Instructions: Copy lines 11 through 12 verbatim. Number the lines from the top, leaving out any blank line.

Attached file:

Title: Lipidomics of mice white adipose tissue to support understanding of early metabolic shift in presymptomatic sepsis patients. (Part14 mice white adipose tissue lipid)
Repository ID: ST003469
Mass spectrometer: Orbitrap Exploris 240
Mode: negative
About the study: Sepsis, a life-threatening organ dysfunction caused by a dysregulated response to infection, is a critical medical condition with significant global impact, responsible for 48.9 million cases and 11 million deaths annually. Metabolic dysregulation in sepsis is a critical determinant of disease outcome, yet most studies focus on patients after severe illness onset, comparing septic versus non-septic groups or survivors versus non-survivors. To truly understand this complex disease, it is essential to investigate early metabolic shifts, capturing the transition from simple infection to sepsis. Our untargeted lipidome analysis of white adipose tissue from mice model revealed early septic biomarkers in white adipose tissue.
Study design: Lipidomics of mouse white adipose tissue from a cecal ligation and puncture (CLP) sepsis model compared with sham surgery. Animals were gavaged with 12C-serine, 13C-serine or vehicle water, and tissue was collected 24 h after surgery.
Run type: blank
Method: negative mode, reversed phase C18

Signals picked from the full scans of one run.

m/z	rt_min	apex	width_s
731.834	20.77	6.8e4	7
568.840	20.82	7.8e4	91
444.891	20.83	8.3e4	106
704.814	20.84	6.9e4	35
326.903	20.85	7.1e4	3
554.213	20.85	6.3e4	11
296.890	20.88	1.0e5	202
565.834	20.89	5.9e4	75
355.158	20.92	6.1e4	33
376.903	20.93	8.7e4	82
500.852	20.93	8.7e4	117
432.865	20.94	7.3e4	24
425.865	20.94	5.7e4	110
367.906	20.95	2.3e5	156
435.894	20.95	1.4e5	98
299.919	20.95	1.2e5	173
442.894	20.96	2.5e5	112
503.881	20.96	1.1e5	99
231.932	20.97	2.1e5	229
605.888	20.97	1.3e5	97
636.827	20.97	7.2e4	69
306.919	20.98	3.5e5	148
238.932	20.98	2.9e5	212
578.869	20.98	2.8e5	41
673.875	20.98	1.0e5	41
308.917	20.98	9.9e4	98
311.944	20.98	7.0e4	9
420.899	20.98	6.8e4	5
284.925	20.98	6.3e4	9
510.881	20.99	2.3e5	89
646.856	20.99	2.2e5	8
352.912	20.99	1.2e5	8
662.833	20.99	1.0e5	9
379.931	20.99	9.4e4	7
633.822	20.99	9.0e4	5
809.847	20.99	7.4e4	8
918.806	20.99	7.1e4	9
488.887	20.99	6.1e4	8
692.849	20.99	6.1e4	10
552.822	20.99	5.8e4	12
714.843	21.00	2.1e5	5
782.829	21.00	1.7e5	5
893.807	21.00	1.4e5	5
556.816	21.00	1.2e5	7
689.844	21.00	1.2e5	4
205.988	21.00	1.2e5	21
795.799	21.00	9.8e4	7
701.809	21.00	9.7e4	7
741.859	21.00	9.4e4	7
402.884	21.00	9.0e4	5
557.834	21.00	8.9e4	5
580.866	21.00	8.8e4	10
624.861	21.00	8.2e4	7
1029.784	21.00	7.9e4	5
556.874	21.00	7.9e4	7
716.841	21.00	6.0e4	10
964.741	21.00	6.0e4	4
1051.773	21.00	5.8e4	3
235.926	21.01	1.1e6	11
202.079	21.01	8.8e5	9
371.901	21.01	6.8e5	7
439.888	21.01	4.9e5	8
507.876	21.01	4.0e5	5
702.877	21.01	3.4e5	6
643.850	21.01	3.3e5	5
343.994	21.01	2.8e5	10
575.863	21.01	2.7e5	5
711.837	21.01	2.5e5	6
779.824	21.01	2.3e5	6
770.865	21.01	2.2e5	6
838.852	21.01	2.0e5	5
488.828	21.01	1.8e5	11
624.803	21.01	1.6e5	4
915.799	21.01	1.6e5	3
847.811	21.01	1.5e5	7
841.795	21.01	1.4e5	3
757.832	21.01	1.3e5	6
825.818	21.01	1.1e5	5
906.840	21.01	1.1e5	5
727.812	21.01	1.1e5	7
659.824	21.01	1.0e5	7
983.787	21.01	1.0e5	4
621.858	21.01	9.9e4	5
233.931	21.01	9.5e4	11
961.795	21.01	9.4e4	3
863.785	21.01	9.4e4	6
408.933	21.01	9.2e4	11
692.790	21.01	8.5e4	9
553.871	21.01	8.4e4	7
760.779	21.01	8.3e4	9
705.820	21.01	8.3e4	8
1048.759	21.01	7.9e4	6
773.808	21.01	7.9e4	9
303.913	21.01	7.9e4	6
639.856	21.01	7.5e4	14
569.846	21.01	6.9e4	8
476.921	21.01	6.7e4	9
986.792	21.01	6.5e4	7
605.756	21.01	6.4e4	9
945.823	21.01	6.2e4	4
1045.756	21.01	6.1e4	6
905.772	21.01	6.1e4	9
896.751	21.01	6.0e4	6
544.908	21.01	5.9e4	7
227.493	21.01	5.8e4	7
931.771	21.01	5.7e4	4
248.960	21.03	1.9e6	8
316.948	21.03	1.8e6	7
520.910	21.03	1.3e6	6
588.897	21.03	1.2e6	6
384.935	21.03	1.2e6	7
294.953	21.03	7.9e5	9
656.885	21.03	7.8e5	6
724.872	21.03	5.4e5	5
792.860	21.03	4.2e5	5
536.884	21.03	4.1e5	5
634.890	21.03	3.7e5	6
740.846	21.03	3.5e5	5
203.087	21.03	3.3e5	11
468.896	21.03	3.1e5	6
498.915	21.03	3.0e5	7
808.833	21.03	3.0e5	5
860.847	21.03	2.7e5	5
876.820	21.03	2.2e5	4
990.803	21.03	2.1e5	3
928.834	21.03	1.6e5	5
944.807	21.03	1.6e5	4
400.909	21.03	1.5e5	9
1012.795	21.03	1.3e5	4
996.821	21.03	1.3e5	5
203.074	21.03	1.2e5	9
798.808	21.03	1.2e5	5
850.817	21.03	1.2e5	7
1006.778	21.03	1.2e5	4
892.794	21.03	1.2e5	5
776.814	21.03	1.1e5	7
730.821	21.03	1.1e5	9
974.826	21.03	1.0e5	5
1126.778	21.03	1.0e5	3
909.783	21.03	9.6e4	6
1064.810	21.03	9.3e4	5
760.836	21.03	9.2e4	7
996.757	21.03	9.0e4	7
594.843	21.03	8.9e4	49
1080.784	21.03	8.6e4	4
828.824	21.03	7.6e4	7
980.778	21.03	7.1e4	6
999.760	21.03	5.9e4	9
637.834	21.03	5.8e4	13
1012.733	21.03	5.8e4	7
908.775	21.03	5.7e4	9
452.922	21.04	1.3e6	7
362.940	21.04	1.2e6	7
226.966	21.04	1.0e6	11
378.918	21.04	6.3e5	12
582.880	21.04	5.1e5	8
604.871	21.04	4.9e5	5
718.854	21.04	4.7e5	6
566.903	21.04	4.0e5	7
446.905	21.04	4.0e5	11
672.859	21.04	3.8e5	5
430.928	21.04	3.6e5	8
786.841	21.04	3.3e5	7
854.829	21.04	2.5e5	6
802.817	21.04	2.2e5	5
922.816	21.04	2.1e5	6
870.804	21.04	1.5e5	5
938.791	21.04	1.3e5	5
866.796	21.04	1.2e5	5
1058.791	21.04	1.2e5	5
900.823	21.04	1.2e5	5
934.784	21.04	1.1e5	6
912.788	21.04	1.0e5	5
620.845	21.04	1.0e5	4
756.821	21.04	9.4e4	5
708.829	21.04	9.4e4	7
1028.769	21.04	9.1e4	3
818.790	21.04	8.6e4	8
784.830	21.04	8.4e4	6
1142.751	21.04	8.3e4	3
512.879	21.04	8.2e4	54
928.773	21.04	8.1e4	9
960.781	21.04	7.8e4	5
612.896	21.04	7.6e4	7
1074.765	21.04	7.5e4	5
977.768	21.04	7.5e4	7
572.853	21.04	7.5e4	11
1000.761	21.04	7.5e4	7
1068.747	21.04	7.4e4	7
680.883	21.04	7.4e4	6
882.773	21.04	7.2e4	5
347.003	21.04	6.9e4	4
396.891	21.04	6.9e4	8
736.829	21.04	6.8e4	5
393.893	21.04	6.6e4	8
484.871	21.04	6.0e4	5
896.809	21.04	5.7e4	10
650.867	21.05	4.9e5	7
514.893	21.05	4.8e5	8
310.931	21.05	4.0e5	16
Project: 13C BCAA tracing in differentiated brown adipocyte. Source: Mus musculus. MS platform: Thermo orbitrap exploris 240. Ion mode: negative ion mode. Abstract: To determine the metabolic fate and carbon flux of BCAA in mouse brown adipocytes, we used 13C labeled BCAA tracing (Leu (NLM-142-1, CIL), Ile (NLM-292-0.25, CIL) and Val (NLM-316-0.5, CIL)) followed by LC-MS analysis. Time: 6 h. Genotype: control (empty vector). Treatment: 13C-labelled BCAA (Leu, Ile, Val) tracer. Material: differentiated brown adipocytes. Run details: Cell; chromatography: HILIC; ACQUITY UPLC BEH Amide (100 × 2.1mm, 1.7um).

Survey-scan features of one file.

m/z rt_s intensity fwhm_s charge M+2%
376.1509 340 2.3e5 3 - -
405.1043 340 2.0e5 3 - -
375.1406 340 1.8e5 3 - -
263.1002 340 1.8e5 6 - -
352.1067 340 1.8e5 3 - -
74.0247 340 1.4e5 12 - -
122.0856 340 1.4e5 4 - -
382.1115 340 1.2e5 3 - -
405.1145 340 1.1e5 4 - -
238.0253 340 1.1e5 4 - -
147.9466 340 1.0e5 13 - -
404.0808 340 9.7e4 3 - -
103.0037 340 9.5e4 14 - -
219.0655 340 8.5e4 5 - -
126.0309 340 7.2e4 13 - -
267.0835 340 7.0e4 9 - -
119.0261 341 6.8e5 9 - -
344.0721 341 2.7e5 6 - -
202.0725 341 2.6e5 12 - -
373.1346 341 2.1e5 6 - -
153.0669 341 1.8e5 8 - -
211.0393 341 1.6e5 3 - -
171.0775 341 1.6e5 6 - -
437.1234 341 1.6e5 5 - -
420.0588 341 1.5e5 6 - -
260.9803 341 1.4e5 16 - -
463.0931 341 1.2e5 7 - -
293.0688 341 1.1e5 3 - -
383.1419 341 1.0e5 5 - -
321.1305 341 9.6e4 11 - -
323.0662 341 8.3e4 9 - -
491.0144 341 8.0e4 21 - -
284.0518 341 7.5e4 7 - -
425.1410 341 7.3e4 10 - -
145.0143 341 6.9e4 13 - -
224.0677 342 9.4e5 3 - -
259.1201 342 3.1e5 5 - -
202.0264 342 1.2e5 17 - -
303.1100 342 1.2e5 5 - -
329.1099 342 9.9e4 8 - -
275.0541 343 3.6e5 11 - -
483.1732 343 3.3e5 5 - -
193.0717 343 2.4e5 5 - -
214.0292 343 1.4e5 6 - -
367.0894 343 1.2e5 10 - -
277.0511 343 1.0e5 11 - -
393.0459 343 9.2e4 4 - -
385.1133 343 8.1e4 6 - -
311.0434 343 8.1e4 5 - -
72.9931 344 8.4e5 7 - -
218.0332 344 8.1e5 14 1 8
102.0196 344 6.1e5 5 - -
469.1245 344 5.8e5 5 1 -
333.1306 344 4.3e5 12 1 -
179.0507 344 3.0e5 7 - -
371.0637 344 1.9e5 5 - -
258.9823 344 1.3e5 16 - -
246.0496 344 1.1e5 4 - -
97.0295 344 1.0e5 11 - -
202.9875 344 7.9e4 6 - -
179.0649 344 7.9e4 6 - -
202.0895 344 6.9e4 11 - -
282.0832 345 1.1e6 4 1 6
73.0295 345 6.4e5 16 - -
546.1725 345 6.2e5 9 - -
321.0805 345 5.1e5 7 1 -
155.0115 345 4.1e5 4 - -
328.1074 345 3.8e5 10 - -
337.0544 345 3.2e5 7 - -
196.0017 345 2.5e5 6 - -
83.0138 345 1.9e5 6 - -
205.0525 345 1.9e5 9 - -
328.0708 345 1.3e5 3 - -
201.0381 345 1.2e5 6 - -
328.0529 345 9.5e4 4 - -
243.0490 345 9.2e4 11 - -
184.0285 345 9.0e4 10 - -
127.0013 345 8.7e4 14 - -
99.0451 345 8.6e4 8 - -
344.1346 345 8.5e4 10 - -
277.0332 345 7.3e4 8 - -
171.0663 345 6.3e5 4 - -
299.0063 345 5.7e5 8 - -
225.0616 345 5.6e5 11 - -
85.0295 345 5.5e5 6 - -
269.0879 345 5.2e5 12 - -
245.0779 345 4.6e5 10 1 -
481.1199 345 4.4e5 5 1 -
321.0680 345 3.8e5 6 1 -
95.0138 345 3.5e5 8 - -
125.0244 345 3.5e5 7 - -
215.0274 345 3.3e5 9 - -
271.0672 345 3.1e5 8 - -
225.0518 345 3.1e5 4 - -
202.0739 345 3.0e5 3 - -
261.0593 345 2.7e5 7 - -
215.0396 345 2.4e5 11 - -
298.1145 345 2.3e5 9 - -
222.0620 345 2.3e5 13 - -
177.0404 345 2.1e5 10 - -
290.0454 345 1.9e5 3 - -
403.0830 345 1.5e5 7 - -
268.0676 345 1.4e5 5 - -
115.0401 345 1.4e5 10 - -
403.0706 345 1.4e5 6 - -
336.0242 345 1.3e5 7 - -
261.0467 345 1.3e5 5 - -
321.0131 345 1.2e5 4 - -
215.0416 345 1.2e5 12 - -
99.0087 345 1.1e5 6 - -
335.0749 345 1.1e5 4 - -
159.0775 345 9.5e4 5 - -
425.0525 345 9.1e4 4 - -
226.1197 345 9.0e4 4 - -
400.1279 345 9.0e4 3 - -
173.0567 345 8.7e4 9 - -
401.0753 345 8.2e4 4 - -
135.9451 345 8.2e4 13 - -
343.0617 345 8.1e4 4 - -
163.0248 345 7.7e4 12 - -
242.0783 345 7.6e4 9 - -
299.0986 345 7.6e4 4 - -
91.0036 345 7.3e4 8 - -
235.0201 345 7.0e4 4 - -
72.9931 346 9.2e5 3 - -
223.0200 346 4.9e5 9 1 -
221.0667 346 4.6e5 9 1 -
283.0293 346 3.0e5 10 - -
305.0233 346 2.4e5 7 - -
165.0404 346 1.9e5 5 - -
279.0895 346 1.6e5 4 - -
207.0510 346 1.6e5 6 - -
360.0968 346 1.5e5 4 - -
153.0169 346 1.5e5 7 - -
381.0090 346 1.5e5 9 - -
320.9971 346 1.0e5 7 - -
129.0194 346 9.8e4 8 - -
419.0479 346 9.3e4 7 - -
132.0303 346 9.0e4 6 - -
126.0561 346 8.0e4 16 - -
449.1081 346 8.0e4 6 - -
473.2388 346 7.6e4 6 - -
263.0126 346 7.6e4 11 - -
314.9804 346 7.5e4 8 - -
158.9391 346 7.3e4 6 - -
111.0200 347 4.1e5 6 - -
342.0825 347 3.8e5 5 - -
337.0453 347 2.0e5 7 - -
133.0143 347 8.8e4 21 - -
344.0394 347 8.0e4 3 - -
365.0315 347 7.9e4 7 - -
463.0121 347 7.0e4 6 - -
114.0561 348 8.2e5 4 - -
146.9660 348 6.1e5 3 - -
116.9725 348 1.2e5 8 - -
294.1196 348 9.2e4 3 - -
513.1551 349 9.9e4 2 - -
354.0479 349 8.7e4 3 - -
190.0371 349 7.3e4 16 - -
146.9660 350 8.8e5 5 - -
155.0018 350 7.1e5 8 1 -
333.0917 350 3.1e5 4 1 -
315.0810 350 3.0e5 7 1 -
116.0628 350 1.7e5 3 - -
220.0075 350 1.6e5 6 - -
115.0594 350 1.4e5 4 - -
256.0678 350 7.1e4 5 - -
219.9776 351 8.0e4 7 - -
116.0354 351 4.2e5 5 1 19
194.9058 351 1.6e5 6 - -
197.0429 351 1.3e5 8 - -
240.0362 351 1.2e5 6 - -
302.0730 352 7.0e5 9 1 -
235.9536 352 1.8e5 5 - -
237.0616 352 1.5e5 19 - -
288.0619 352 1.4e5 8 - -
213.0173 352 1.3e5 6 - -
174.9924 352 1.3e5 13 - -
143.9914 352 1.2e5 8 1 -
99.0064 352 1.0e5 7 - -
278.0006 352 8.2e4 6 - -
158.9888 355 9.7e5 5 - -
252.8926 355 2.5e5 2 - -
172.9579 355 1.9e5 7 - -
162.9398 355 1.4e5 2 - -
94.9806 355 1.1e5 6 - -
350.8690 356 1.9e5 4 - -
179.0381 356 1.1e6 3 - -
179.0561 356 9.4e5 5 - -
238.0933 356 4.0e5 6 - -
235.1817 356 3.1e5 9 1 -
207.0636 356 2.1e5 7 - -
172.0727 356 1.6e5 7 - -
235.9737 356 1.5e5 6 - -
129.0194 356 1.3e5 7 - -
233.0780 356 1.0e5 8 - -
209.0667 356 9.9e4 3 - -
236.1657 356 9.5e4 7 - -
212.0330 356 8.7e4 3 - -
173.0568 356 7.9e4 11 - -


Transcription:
731.834	20.77	6.8e4	7
568.840	20.82	7.8e4	91